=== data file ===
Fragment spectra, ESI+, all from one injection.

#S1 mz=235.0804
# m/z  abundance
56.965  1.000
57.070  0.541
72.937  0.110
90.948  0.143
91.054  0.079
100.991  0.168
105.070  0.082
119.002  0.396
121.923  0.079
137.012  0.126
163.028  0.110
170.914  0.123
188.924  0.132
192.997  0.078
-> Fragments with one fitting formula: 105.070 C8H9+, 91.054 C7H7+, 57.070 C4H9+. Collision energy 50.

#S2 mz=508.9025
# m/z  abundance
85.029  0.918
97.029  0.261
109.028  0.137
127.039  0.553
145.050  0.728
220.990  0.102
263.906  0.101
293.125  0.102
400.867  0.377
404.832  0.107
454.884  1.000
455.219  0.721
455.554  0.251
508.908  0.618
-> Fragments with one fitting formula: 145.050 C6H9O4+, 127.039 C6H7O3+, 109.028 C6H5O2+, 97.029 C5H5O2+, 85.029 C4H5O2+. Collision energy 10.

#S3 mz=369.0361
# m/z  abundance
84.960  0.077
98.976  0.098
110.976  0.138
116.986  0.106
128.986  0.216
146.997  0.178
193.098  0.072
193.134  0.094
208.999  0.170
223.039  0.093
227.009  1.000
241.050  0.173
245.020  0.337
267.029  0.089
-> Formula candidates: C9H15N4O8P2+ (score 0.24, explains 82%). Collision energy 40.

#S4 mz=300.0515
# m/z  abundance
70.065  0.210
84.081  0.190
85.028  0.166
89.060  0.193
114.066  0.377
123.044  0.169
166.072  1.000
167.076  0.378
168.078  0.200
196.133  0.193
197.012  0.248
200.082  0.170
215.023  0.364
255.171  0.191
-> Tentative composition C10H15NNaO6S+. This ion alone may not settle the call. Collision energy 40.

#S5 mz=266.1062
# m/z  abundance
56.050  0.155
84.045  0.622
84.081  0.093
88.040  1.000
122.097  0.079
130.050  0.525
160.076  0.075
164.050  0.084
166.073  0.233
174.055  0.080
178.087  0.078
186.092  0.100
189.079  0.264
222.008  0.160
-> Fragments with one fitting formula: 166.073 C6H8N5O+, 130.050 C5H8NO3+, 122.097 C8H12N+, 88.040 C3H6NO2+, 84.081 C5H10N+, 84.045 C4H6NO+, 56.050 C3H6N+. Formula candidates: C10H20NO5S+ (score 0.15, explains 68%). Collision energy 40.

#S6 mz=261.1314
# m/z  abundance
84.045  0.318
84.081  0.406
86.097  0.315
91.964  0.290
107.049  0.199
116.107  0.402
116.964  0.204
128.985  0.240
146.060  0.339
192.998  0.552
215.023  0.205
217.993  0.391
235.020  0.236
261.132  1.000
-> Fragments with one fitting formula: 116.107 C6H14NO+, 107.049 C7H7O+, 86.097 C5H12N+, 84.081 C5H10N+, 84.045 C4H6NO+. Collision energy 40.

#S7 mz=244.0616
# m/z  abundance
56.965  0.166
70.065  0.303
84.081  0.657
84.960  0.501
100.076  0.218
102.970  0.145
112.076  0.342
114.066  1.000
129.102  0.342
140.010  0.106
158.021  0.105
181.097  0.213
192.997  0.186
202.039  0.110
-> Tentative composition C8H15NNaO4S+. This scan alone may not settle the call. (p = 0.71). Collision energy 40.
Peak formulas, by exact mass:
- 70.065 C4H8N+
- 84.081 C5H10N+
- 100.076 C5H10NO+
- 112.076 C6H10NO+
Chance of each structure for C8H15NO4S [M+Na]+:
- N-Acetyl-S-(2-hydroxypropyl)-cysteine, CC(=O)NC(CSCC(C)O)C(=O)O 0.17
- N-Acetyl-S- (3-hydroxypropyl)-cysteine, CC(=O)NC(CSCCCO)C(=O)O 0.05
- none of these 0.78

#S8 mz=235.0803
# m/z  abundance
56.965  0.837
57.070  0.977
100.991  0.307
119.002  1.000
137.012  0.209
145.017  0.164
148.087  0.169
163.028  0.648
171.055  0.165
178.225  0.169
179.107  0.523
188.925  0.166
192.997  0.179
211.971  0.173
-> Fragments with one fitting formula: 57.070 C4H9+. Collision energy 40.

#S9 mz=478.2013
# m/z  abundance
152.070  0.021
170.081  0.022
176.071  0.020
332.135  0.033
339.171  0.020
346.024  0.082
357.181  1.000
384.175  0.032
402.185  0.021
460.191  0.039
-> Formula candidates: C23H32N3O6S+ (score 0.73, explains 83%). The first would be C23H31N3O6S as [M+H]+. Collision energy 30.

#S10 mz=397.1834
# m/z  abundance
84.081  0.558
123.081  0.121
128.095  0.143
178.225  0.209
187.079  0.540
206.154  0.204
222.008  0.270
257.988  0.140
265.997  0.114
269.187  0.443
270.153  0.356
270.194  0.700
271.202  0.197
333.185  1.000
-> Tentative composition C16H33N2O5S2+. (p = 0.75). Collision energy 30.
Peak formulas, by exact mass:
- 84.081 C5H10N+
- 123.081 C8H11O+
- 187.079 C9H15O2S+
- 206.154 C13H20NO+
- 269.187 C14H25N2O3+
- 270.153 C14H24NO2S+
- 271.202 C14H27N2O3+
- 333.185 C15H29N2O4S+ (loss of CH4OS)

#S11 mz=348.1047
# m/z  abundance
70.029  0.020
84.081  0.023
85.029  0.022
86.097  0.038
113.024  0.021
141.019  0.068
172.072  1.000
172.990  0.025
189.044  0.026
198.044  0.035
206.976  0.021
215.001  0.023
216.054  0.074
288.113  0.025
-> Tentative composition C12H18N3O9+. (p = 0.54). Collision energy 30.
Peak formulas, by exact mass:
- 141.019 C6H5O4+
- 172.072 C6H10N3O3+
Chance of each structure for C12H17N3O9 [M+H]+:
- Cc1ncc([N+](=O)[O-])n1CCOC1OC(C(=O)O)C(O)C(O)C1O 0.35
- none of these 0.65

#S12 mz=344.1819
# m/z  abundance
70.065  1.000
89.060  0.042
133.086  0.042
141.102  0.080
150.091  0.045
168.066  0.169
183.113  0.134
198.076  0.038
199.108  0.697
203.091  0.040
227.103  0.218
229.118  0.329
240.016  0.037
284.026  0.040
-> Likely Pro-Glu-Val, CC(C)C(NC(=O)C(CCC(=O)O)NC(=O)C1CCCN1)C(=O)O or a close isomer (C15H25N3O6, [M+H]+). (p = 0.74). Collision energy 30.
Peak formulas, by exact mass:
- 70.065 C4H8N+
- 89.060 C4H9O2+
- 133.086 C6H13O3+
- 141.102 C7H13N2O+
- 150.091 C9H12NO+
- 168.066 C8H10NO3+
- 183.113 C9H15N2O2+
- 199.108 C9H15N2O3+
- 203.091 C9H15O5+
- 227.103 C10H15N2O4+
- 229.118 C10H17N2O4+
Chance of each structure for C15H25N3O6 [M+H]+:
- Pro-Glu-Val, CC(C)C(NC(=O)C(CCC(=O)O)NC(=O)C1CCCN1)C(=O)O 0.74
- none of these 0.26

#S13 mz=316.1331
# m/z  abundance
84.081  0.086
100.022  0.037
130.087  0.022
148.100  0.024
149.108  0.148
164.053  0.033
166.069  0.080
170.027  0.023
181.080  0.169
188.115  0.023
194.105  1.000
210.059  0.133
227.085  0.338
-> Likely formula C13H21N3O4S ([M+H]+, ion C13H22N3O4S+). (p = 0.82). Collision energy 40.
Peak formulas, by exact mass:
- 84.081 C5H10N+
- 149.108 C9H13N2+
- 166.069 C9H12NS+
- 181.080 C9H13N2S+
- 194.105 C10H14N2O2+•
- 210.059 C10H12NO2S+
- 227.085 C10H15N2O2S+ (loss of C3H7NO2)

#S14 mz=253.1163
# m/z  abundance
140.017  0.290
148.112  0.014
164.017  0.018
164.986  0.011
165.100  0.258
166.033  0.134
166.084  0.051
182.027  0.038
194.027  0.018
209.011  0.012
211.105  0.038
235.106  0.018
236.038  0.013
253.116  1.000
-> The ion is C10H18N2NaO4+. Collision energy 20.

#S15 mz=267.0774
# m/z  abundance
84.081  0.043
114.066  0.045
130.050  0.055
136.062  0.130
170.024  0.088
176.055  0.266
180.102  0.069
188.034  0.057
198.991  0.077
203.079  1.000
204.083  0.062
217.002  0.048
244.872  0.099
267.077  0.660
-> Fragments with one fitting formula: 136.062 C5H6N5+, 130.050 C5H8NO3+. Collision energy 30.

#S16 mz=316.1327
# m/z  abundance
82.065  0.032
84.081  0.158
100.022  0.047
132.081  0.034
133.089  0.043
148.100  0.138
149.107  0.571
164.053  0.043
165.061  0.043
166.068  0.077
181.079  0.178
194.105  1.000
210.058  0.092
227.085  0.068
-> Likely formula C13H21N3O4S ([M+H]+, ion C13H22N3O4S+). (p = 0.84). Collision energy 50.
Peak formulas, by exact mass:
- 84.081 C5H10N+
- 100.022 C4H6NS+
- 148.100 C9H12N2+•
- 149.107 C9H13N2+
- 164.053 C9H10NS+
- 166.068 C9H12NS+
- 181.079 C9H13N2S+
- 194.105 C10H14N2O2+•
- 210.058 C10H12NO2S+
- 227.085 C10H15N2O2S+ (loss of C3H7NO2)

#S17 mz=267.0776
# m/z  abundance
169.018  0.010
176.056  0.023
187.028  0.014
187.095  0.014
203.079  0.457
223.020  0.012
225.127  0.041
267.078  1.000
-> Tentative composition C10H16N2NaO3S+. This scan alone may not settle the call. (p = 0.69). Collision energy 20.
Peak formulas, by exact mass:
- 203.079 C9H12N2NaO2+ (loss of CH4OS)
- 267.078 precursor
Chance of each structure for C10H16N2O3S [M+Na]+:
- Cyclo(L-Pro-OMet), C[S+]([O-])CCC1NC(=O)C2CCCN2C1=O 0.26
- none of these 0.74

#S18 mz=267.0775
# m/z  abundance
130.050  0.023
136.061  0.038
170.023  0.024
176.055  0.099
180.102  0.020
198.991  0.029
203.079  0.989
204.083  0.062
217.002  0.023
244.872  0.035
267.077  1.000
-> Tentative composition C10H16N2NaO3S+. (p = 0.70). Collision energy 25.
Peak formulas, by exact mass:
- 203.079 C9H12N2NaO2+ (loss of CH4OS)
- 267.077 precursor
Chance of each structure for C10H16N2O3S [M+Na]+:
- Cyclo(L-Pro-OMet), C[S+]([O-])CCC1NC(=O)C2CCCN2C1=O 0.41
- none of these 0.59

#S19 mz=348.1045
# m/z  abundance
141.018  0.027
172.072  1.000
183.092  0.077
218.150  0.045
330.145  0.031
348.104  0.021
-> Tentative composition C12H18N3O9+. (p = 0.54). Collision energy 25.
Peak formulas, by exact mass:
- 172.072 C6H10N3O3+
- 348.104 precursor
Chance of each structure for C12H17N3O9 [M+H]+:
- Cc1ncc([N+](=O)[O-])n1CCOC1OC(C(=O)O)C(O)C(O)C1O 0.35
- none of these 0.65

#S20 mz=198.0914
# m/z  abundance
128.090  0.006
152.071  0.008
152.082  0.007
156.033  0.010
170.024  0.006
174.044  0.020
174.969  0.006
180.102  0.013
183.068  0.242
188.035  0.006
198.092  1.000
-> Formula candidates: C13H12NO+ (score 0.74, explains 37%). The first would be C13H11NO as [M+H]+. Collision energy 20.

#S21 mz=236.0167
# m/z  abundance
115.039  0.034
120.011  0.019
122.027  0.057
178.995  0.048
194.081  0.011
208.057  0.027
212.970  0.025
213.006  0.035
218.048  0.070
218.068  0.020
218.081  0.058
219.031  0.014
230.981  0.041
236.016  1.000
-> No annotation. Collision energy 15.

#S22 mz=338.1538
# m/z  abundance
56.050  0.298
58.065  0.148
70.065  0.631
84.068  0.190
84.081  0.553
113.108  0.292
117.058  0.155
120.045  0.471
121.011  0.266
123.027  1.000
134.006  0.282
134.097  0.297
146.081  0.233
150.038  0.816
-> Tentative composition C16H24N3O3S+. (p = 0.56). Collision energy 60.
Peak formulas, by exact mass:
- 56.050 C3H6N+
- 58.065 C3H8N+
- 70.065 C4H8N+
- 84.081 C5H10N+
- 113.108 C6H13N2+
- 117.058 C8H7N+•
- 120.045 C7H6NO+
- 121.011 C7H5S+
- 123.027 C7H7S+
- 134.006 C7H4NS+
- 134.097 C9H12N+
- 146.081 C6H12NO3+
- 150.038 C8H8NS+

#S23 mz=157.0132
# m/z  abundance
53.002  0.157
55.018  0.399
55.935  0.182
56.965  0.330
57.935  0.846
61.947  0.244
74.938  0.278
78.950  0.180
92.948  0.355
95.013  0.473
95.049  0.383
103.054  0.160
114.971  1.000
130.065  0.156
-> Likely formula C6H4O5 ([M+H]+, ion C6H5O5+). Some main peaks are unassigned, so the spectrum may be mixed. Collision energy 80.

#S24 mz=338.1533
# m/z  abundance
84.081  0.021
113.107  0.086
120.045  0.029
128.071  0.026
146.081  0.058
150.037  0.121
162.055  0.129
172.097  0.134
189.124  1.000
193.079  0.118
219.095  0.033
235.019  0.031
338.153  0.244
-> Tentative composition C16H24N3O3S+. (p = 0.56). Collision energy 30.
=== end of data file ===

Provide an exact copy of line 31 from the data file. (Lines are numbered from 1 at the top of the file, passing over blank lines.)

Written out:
454.884  1.000